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by Edmond Jackson from interactive investor |

Is this small-cap’s 29% discount to flotation price worth exploiting? Our companies analyst thinks so.

Can the world now slowly emerge from the worst of lockdown? Markets have sustained a positive global view despite Britain officially being hunkered down. Yet there are already signs of movement in housebuilding and construction, Taylor Wimpey (LSE:TW.) leading the way by opening most of its building sites from next Monday. And I already notice small-scale domestic builders and their whining devices resuming action.

Amidst this, a director of a subsidiary of AIM-listed Brickability Group (LSE:BRCK), a leading UK supplier of bricks and other materials, has snapped up £100,000 worth of shares at 46p. The company remains rather below the radar, floated last August by Cenkos Securities at 65p when Promethean, the private equity financier of a 2016 management buyout, cut its stake then exited entirely last February.

I wouldn’t read this as an automatic negative, given private equity’s modus operandi can be to reinvest in new situations rather than retain publicly listed equity stakes. The crux is whether it makes long-run economic sense to agglomerate various building materials’ supply within a listed plc, or whether this will just be the latest example of boosting earnings per share (EPS) and bonuses by going on the acquisition trail.

A cynical investing view would be that, so long as the sector is attractive, the game plan makes strategic sense and there are enough decent targets for a parent company to evolve from modest beginnings, then capital growth will ensue. The story at flotation entertained raising underlying profit of £14.3 million on £140 million revenue, to £500 million revenue over the next five years.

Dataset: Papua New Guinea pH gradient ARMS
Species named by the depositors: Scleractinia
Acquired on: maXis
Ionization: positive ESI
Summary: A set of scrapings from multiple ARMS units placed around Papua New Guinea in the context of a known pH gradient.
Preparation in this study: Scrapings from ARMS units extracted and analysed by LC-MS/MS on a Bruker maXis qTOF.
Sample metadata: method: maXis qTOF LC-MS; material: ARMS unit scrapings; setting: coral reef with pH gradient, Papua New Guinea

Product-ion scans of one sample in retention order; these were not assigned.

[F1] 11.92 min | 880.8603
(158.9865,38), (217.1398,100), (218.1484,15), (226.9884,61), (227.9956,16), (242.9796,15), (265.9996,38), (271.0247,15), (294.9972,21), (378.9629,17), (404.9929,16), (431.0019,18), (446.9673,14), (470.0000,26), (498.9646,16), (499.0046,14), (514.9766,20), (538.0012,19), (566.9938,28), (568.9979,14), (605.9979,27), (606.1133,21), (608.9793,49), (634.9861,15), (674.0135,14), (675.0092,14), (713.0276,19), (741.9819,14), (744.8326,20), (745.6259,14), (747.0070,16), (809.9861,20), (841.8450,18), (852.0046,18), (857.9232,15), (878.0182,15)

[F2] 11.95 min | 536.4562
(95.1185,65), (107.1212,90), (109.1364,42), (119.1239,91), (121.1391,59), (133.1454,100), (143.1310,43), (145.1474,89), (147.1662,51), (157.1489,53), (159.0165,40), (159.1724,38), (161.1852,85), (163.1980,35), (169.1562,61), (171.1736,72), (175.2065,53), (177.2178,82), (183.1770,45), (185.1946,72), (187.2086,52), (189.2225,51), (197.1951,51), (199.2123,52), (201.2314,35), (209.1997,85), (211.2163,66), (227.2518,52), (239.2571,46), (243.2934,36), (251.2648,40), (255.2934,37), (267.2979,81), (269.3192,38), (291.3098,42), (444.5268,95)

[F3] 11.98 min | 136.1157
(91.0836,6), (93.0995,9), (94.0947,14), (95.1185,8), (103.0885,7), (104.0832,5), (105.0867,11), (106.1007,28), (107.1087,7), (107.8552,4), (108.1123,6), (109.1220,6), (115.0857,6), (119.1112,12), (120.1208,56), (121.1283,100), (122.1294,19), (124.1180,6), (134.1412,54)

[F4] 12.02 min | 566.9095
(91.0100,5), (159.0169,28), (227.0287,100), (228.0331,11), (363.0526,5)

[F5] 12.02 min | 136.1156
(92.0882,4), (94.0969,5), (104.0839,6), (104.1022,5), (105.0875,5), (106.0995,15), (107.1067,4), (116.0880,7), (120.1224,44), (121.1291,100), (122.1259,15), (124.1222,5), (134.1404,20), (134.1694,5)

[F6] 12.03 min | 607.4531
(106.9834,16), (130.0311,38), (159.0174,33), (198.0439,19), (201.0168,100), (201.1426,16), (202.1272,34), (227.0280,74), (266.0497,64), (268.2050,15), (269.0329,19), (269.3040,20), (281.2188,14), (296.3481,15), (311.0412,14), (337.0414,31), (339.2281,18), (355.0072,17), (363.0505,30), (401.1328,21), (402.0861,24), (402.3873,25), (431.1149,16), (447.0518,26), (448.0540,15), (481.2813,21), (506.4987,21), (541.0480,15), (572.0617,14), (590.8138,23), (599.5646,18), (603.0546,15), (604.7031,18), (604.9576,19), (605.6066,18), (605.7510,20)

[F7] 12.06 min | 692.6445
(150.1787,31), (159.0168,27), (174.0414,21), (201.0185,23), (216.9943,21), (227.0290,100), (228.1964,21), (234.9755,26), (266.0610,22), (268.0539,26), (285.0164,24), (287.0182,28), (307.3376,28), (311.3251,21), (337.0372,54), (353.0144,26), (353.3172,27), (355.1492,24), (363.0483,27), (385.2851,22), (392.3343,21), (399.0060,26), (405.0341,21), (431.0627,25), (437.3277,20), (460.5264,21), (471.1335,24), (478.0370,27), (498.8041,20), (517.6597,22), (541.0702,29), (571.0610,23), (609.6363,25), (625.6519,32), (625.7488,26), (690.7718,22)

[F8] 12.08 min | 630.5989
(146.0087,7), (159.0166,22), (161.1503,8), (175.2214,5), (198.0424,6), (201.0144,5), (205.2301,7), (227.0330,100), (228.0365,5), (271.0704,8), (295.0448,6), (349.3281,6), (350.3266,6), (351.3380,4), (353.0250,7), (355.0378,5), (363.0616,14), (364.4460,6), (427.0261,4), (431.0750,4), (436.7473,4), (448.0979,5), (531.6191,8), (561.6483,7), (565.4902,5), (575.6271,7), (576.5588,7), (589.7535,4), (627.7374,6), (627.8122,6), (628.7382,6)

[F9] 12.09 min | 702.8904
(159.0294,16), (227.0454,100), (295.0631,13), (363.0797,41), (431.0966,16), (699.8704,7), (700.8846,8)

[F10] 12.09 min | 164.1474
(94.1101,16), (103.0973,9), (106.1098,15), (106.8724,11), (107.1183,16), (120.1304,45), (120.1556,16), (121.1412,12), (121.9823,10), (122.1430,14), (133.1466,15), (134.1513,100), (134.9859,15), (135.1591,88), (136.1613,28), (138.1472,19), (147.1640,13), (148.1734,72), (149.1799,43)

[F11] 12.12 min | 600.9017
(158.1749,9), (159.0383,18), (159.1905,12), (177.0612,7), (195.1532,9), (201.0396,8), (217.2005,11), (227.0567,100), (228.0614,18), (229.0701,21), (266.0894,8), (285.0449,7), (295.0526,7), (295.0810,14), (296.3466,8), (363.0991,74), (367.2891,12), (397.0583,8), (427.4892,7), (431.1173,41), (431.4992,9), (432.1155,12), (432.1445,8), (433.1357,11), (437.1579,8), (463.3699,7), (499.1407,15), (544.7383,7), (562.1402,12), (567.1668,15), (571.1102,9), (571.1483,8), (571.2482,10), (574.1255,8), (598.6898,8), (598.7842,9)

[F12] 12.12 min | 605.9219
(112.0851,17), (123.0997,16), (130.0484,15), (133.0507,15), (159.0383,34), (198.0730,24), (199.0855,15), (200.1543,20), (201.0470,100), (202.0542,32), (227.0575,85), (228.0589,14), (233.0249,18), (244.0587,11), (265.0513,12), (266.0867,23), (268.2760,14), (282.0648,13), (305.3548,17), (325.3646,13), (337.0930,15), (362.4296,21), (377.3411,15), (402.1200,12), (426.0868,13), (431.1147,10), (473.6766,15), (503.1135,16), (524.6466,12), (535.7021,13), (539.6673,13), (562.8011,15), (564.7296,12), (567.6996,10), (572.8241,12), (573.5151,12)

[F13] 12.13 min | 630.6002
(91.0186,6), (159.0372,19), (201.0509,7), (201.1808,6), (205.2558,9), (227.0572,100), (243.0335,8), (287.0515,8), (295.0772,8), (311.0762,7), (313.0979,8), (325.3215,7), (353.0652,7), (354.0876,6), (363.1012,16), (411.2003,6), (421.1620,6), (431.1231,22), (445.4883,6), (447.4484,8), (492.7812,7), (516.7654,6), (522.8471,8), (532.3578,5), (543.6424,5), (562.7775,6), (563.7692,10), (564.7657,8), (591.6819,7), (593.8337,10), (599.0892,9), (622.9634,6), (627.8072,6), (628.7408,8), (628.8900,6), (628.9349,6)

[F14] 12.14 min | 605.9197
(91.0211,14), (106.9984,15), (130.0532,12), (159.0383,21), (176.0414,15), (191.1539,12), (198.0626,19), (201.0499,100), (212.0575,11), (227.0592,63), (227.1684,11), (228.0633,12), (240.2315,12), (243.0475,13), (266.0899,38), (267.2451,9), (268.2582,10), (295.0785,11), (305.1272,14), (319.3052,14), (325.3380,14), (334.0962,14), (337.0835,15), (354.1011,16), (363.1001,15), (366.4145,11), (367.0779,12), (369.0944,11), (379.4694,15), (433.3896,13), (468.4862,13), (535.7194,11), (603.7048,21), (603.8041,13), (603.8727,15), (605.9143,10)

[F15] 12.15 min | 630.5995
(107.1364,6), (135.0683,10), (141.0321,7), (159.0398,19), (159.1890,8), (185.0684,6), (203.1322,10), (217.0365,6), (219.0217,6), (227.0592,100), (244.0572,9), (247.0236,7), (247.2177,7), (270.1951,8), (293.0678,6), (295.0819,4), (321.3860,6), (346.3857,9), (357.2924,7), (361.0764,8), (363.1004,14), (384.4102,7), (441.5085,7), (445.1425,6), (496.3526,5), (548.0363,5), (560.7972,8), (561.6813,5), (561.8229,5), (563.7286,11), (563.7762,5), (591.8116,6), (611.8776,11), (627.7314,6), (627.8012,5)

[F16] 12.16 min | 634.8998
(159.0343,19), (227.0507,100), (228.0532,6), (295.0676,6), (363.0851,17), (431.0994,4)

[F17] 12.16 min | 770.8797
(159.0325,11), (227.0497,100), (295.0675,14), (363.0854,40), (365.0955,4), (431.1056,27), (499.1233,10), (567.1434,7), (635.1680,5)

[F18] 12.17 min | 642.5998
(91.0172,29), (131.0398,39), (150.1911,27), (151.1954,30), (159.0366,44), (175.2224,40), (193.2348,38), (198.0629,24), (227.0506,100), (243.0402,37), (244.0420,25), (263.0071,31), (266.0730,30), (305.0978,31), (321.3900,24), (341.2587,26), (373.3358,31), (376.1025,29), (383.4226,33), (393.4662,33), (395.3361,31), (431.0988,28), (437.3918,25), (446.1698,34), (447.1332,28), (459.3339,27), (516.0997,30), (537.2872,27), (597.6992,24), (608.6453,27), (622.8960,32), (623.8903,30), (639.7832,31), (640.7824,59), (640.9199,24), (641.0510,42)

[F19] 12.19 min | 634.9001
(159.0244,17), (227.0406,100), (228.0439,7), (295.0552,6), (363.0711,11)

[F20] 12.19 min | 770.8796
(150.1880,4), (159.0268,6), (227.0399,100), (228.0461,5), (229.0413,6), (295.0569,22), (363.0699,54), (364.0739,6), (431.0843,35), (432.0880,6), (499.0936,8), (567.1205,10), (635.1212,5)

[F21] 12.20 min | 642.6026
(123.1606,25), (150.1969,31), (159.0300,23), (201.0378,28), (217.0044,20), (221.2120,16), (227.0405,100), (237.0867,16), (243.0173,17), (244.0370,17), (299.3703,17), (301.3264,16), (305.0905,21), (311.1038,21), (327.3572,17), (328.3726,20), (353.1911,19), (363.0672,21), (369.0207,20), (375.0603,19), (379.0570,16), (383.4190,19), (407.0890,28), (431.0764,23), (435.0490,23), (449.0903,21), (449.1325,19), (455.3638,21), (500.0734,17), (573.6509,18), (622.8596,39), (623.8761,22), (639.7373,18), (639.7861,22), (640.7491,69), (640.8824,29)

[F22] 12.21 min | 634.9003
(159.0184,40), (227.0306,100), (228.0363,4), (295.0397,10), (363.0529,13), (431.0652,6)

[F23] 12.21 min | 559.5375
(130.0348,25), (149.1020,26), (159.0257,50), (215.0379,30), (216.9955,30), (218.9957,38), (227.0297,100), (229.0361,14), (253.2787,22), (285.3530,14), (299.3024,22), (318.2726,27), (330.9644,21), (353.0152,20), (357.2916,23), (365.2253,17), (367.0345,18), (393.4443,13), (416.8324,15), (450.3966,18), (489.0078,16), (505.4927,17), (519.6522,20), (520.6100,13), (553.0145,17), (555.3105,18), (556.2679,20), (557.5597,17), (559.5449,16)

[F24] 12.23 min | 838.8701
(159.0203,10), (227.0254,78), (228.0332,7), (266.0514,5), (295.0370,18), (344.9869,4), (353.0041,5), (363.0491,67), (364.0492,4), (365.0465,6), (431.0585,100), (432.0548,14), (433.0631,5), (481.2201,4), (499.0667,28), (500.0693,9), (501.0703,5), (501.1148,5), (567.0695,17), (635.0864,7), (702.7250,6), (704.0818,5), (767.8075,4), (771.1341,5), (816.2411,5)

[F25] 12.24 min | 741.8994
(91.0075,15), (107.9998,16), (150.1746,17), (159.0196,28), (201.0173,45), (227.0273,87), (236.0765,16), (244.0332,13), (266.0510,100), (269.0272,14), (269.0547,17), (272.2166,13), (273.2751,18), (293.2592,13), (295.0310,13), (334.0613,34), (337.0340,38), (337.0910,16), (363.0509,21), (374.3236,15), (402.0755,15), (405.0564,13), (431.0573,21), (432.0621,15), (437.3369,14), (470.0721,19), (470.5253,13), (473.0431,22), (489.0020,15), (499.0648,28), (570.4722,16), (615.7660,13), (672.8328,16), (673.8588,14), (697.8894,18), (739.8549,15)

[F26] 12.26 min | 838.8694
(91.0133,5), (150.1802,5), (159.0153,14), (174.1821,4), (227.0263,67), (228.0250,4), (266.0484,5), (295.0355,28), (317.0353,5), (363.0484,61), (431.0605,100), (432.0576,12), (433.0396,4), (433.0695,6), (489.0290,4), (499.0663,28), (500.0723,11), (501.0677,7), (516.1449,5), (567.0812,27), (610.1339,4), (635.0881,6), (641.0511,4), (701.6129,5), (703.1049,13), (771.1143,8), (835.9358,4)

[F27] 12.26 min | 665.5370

Indeed, if construction is one of the early industries to resume activity and, given the government’s longer-term objective to support house-building, it is worth being aware of plc’s taking shape.

Five acquisitions made since flotation

Raising about £54 million net (and diluting equity by 38%), the proceeds went chiefly to cut debt but also to augment a war chest – the end-September 2019 interim balance sheet showing long-term debt down from £58 million to £20 million, near-term debt quite similar at £5.5 million and cash up from £10.3 million to £18.1 million.

There are broadly three divisions of materials supply: bricks; heating, plumbing and joinery; and roofing such as tiles and ancillary products. Recent purchases have been: DSH Flooring, Bespoke Brick (whose director bought stock), LBT Facades, Brickmongers and U Plastics, a merchant for facia, soffits, guttering, external cladding and related items.